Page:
It Didn't Work for Amtrak and It Won't Work for GM, Either

By Phil KerpenDirector, Americans for Prosperity

I cautiously cheeredthe Obama administration's announcement 60 days ago that GM was on a path to bankruptcy court, because I was hopeful that it would represent an end to political manipulation of the company and a chance to get a clean balance sheet and a new shot as a private company. I couldn't have been more wrong. Instead GM heads to bankruptcy court with a prepackaged deal that almost completely politicizes the company, with the U.S. government the new majority shareholder.


Taxpayers were already on the hook for $20 billion of bailouts to GM, and today's deal puts us on the hook for another $30 billion. Even worse, that $50 billion could be just the tip of the iceberg, because the government is now committed to owning and operating an automobile company that could run massive losses for years, even decades, to come.

Today's New York Timesquotes an administration official saying: "We don't think that after this next $30 billion, they will need more money, but the fact is there are things you don't know -- like when the car market will come back, and how much Toyota and Honda and Volkswagen will benefit from the chaos." In other words, who knows how much taxpayers will pay. Sky's the limit.

In 1971, Amtrak was created, the Nixon administration said, "It is expected that the corporation would experience financial losses for about three years and then become a self-sustaining enterprise." The Obama administration now claims that GM will be a publicly traded company again in six to 18 months. Expect that, like Amtrak, GM will be government-run and subsidized to the tune of billions of taxpayers dollars for decades to come.

The worst part is that government entities are run according to political, not economic, considerations. Every decision--about dealerships and plant closings, about suppliers, about which vehicles to build--will have to pass the Washington tests of political and environmental correctness.

Saab, Saturn, Hummer, and Pontaic will be shuttered. At least nine plants will close. These changes might make economic sense. But with government calling the shots, we will never be sure why certain plants were closed and others were spared.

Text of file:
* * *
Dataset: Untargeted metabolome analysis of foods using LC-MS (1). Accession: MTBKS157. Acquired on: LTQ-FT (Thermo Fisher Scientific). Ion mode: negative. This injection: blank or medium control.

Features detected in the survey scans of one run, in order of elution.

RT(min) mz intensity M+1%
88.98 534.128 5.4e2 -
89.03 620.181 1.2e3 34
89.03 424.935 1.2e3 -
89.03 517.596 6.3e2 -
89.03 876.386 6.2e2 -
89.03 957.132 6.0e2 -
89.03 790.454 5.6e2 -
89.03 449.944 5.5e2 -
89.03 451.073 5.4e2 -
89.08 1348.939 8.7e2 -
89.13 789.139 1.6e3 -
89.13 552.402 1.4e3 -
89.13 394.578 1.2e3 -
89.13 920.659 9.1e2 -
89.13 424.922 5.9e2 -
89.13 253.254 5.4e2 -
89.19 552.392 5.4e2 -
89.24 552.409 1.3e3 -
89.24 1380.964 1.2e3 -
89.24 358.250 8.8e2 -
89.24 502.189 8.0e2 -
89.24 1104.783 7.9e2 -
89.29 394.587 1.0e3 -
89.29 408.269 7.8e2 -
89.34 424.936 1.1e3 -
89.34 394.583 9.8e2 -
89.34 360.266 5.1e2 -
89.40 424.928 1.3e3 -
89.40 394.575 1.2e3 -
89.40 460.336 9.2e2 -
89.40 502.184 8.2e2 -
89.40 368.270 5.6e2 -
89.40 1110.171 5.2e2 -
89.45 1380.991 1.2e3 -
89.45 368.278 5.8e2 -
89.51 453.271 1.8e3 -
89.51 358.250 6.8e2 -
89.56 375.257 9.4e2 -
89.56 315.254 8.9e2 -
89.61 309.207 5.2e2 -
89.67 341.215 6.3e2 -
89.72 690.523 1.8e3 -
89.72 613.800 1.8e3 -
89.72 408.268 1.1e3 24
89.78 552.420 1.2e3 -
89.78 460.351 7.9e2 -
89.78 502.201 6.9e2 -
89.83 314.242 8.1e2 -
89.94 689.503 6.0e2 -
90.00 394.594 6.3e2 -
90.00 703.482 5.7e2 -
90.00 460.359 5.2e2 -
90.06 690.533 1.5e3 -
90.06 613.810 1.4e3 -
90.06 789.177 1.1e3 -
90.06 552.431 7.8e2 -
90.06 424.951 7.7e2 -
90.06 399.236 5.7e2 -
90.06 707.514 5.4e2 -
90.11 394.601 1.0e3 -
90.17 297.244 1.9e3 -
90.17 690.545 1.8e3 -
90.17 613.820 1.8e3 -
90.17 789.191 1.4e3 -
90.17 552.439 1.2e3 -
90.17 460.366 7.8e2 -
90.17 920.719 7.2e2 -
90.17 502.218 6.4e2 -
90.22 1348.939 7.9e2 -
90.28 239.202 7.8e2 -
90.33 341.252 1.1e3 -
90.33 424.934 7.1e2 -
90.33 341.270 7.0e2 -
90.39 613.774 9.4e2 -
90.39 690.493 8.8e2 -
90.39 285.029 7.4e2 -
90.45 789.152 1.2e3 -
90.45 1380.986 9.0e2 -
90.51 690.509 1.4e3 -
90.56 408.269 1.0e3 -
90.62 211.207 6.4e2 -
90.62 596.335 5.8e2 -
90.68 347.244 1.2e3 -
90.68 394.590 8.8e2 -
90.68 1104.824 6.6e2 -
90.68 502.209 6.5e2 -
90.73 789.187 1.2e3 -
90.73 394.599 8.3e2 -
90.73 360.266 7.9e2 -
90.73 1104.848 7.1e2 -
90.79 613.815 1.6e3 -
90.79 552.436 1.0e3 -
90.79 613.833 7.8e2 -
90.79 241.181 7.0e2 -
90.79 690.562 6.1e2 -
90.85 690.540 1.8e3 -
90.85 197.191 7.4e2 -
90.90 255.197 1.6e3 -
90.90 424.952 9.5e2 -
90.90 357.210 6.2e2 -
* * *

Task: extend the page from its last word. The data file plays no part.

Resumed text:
The Obama administration's big announcement on fuel-economy standards a couple of weeks ago and the president's endless drumbeat that Detroit needs to make smaller and lighter cars and stop making trucks and SUVs is proof positive of this theory. Trucks have big margins, and could be a path to profitability. GM does need to find a way to make money on smaller cars, too, but does anyone really have confidence that being overseen and run by government bureaucrats will make that more likely to happen? Instead expect some government-by-committee to turn out vehicles with a Yugo-like design that nobody will want to buy and that taxpayers will end up subsidizing heavily.

General Motors was once an icon of American capitalism, but is now an exemplar of outright government control of a major industry, something completely un-American. Someone alert Karl Marx--we have government ownership of the means of production.

The legendary GM President Charles "Engine Charlie" Wilson was famous for sayingin 1953: "For years I thought that what was good for our country was good for General Motors, and vice versa."

Today President Obama echoed those sentiments, ending his speech by saying that he hopes that once again what is good for General Motors will be good for the United States of America. We can only hope that he is wrong! -- that somehow, what's being done to GM will not spread to the rest of our country and its economy. That somehow, we will resist the inexorable pull of endless bailouts and government control if we are to restore the free market system that made our country great.

Mr. Kerpen is director of policy for Americans for Prosperity. He can be contacted through He records a free daily Podcast and today's is on the subject of the GM. Listen here.